Thoughts, Opinions, Gripes, and Grievances

Kian Pfannenstiel, Writer

Fantasy is a major genre in a lot of media, including books, movies, television, comic books/graphic novels, and games of both the table-top and the video variety. For the most part, it takes place in a classic fantasy setting. If it doesn’t immediately occur to you what exactly that is, I don’t really blame you. But, so you aren’t left confused, that is the same style of fantasy you have in the Lord of the Rings or Game of Thrones. You have dwarves that live in mines or caves, elves that are magical tree huggers, and the race of man that loves conquest.

It is my belief that this fantasy genre is overused. I don’t blame people for writing books in this classic fantasy genre, it is easier to come up with a world to tell your story in if you have a starting place that everyone understands. That said, this fantasy genre wasn’t always the norm. John R. R. Tolkien revolutionized the fantasy epic. He changed the way races looked, making elves tall and fair, hobbits fat and hairy-footed, and dwarves stocky. He also changed the way societies lived. He made the dwarves a mining and crafting people, while the elves are a magical people that live in tandem with forests or revines while the hobbits were of a peaceful, edenic society. Not only did he do all of this, he created a unique pantheon of deities and creation stories with a fully flushed out world containing cultures, religions, and political tensions. But, his greatest feat was, without a doubt, changing the way we spell “elves”. When he first published The Hobbit and as he continued to publish The Lord of the Rings he constantly fought with the editors who insisted that they change every instance of “elves” to “elfs.”

After Tolkien revolutionized fantasy epics, people jumped on the Arda bandwagon. People loved the rich lore of Tolkiens Middle-Earth (Arda) so much that they took a huge amount of it, stealing the elves’ nature-mindedness and the dwarves’ craftsmanship. Sometimes, however, someone breaks the mold and creates a totally unique fantasy setting.

Famous puppeteer Jim Henson is most well known for creating The Muppet Show and the monsters of Sesame Street (before any of you Sesame Street fans jump down my throat for calling them monsters, remember that they are canonically called monsters). He isn’t so well known for his movie The Dark Crystal, primarily because it was a flop and it sucked. While the movie did kind of suck, there is a good reason for it: Jim Henson wanted to put way more stuff in the movie than he could fit into 90 minutes, so he had to pick and choose what got in, and without all of the things he wanted in the movie, it just felt incomplete.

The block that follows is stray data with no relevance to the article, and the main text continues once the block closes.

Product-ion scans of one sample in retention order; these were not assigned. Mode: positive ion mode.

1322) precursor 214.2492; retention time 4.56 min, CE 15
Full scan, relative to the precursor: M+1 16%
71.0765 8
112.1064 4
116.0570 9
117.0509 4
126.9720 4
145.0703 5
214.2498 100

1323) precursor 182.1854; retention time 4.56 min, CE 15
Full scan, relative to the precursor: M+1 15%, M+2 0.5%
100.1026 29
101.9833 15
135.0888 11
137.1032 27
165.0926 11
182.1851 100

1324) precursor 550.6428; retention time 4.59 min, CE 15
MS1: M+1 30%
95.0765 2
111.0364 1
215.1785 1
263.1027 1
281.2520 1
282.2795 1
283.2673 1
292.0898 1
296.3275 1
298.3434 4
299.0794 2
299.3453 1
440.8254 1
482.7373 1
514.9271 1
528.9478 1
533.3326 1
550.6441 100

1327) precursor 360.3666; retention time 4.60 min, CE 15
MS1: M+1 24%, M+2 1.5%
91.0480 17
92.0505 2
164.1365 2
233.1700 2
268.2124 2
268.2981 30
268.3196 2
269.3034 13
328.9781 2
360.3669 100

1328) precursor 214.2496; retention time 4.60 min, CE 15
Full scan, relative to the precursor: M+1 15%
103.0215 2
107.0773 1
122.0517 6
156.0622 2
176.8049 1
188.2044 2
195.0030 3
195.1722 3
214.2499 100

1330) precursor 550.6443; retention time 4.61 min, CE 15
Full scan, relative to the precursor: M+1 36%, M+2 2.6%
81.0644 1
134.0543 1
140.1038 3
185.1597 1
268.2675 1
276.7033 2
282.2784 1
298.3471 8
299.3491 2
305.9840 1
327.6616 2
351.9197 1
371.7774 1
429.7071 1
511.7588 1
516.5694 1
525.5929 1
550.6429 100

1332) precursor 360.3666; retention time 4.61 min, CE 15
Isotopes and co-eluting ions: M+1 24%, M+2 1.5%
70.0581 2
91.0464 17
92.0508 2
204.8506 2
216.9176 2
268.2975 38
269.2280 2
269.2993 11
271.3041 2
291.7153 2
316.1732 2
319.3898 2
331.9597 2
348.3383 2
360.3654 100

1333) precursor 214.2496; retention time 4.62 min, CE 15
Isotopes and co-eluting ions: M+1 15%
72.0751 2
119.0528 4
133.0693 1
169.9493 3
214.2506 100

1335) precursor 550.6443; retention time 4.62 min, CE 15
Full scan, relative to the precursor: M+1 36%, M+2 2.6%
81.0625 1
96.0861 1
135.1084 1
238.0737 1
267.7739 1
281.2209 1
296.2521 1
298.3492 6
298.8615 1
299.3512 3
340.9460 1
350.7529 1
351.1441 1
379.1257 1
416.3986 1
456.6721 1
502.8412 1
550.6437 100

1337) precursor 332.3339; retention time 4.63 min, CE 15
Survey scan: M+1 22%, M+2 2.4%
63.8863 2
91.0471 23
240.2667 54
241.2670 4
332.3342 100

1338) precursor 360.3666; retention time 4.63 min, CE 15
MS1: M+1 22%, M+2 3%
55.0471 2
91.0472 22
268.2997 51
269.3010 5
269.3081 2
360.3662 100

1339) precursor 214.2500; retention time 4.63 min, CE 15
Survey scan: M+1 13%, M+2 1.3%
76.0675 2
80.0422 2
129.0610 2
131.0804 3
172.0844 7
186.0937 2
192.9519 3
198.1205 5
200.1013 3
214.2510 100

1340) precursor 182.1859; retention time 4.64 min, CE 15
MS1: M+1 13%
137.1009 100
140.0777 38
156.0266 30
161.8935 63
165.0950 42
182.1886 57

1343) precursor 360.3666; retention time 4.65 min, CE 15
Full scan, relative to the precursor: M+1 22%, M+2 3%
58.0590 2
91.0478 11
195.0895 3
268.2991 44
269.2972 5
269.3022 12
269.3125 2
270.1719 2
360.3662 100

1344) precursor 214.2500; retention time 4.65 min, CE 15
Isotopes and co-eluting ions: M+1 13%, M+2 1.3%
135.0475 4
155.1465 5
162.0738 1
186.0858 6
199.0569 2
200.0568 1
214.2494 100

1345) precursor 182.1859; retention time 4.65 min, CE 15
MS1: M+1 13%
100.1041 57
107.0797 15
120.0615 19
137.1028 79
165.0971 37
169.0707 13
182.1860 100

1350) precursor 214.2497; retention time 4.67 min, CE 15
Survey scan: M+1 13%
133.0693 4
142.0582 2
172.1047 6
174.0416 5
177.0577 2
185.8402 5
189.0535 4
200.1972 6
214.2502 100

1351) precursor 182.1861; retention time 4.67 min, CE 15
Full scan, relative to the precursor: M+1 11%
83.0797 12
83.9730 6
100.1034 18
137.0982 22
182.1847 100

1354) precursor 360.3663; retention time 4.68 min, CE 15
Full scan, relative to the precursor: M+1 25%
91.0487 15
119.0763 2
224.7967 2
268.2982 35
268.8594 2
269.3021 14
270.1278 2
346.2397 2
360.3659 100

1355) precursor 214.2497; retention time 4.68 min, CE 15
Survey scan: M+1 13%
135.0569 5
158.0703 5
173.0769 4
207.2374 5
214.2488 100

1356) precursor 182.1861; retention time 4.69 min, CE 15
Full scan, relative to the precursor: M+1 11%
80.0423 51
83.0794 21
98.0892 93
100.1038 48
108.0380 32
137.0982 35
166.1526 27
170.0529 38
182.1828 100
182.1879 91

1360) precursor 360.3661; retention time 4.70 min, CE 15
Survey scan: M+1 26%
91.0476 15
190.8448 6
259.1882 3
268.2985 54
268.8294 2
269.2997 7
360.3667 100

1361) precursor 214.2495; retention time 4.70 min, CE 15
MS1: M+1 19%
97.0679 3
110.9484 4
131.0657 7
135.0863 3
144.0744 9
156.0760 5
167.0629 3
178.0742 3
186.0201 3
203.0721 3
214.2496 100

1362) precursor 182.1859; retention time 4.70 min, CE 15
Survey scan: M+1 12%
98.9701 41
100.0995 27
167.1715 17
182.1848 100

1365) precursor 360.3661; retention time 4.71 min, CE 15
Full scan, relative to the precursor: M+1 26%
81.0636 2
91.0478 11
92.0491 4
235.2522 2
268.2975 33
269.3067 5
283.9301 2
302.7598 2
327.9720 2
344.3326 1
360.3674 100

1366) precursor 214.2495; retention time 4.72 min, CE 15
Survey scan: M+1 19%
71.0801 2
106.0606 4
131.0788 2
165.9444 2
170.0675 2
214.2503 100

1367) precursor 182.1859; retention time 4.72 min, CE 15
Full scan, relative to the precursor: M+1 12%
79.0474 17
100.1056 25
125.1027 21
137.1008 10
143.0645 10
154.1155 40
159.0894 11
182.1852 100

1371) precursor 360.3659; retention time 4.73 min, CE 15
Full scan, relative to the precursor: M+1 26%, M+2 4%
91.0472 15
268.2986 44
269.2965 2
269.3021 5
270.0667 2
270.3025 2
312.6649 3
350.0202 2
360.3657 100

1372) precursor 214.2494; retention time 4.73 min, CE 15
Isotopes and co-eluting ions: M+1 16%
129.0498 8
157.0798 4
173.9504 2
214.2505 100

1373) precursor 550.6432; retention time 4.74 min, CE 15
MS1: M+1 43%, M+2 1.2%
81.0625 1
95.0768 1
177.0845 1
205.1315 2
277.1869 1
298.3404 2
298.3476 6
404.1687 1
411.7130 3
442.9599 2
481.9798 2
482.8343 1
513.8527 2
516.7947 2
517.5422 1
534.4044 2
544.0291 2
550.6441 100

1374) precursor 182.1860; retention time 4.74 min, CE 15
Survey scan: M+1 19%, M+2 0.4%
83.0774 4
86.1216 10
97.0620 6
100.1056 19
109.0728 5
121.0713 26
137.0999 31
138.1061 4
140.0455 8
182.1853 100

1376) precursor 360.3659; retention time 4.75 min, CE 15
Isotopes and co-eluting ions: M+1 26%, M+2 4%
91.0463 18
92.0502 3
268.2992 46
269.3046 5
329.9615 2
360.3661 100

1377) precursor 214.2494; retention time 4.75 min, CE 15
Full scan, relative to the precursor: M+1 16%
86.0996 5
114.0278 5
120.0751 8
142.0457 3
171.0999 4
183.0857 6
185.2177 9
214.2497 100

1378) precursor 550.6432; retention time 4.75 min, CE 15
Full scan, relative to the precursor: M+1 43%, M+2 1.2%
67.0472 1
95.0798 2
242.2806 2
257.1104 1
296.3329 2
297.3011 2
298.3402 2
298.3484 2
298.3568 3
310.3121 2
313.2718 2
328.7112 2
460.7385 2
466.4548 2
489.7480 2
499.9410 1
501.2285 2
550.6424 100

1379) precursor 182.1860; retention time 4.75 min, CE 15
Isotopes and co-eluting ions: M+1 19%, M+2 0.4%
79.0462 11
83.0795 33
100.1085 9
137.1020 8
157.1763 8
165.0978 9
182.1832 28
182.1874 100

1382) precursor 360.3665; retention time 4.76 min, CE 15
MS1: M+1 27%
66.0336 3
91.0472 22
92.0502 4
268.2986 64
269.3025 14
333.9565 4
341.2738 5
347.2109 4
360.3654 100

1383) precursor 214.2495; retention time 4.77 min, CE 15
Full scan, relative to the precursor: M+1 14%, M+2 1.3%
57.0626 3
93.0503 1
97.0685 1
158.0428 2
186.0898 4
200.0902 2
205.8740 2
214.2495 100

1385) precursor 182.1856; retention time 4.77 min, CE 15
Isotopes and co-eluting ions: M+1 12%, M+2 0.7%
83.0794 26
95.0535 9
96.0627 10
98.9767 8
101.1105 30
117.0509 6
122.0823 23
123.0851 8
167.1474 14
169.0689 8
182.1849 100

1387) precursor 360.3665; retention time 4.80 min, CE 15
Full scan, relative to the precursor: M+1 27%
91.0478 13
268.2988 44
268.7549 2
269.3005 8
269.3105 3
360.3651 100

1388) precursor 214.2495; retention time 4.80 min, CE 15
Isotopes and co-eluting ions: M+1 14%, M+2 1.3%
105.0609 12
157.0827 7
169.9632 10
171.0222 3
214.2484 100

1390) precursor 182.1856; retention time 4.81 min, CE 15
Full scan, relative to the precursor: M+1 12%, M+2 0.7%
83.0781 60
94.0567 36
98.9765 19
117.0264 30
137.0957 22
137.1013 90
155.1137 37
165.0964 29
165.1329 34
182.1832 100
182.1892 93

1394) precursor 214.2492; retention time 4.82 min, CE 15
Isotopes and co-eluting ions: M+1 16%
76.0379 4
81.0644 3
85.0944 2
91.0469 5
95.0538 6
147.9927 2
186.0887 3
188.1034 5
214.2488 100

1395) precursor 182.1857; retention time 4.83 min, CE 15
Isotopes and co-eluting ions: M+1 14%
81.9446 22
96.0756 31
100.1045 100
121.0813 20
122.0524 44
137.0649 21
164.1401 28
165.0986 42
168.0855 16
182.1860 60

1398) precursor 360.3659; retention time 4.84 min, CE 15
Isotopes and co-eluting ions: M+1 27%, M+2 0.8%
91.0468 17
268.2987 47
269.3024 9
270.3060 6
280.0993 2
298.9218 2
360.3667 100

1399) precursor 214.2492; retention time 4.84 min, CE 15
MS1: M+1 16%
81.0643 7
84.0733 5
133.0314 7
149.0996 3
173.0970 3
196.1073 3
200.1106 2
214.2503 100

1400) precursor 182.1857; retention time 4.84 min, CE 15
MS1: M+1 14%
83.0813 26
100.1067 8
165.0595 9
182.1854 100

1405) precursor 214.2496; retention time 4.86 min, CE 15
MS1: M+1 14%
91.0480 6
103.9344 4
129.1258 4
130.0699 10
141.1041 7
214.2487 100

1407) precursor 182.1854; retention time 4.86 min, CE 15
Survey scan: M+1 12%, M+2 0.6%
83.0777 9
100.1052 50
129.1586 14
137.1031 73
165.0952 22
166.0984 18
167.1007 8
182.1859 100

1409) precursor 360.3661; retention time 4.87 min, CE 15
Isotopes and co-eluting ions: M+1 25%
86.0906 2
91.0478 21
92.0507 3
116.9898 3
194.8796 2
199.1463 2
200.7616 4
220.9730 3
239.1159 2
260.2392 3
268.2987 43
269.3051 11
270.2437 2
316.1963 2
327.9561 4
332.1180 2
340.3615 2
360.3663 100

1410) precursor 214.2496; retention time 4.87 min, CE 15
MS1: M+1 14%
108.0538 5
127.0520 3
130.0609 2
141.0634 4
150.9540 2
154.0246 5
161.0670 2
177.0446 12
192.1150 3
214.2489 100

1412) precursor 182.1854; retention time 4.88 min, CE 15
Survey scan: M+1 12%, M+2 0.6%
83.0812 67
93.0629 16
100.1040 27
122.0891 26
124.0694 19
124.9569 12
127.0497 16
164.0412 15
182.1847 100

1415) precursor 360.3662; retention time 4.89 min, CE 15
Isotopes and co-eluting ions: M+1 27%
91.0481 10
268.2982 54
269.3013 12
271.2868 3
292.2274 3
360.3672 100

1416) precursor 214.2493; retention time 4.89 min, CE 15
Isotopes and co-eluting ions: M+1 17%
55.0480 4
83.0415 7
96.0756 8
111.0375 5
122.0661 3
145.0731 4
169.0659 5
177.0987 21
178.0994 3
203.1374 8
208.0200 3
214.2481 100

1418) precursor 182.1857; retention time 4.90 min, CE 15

But enough of me justifying The Dark Crystal being a bad movie, allow me to explain why this setting is so great: it has nothing from classic fantasy, and if you read and watch all of the material for The Dark Crystal, it stops being terrible and becomes pretty good because you understand everything. There is a 3-part comic book series and a short manga series that serve as precludes to the movie, if you’re interested. The entire cast of characters aren’t human. There are two gelflings, urRu (called Mystics), who are the benevolent counterparts to the malevolent Skeksis. At the end of the movie, each of the ten Mystics merges with one of the ten Skeksis to become their original race, the UrSkeks. Those are the major species in this setting, but there are many more. There are podlings, Garthim, Crystal Bats, Land Striders, Nebrie, and many others, including varieties of sentient flora. I highly encourage you learn more about Thra (the world The Dark Crystal takes place on), and if you do, Wikipedia is a good place to start. Or, of course, you could read the comic books/manga and watch the movie.

To give you an idea of what Thra looks like and how unique it is, look at these:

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What’s so great about Thra is that it screams fantasy but it doesn’t do it in the ways you’re used to. The house or cave or whatever-it-is in the top picture is awesome. It glows, it kind of looks like it might be something’s home, and you’ve never seen it before, despite it just being a cave. And I have no idea what the thing in the bottom picture is, but it’s cool. It looks to me like it is some weird amalgamation of animals and insects. But it is clearly unique and the likes of it just haven’t been seen anywhere else.

This imagination in a fantasy setting should be more prevalent, with new flora and fauna at the very least in every publication. As I see it, there really are no excuses to write in a fantasy setting without doing something unique that requires creative effort.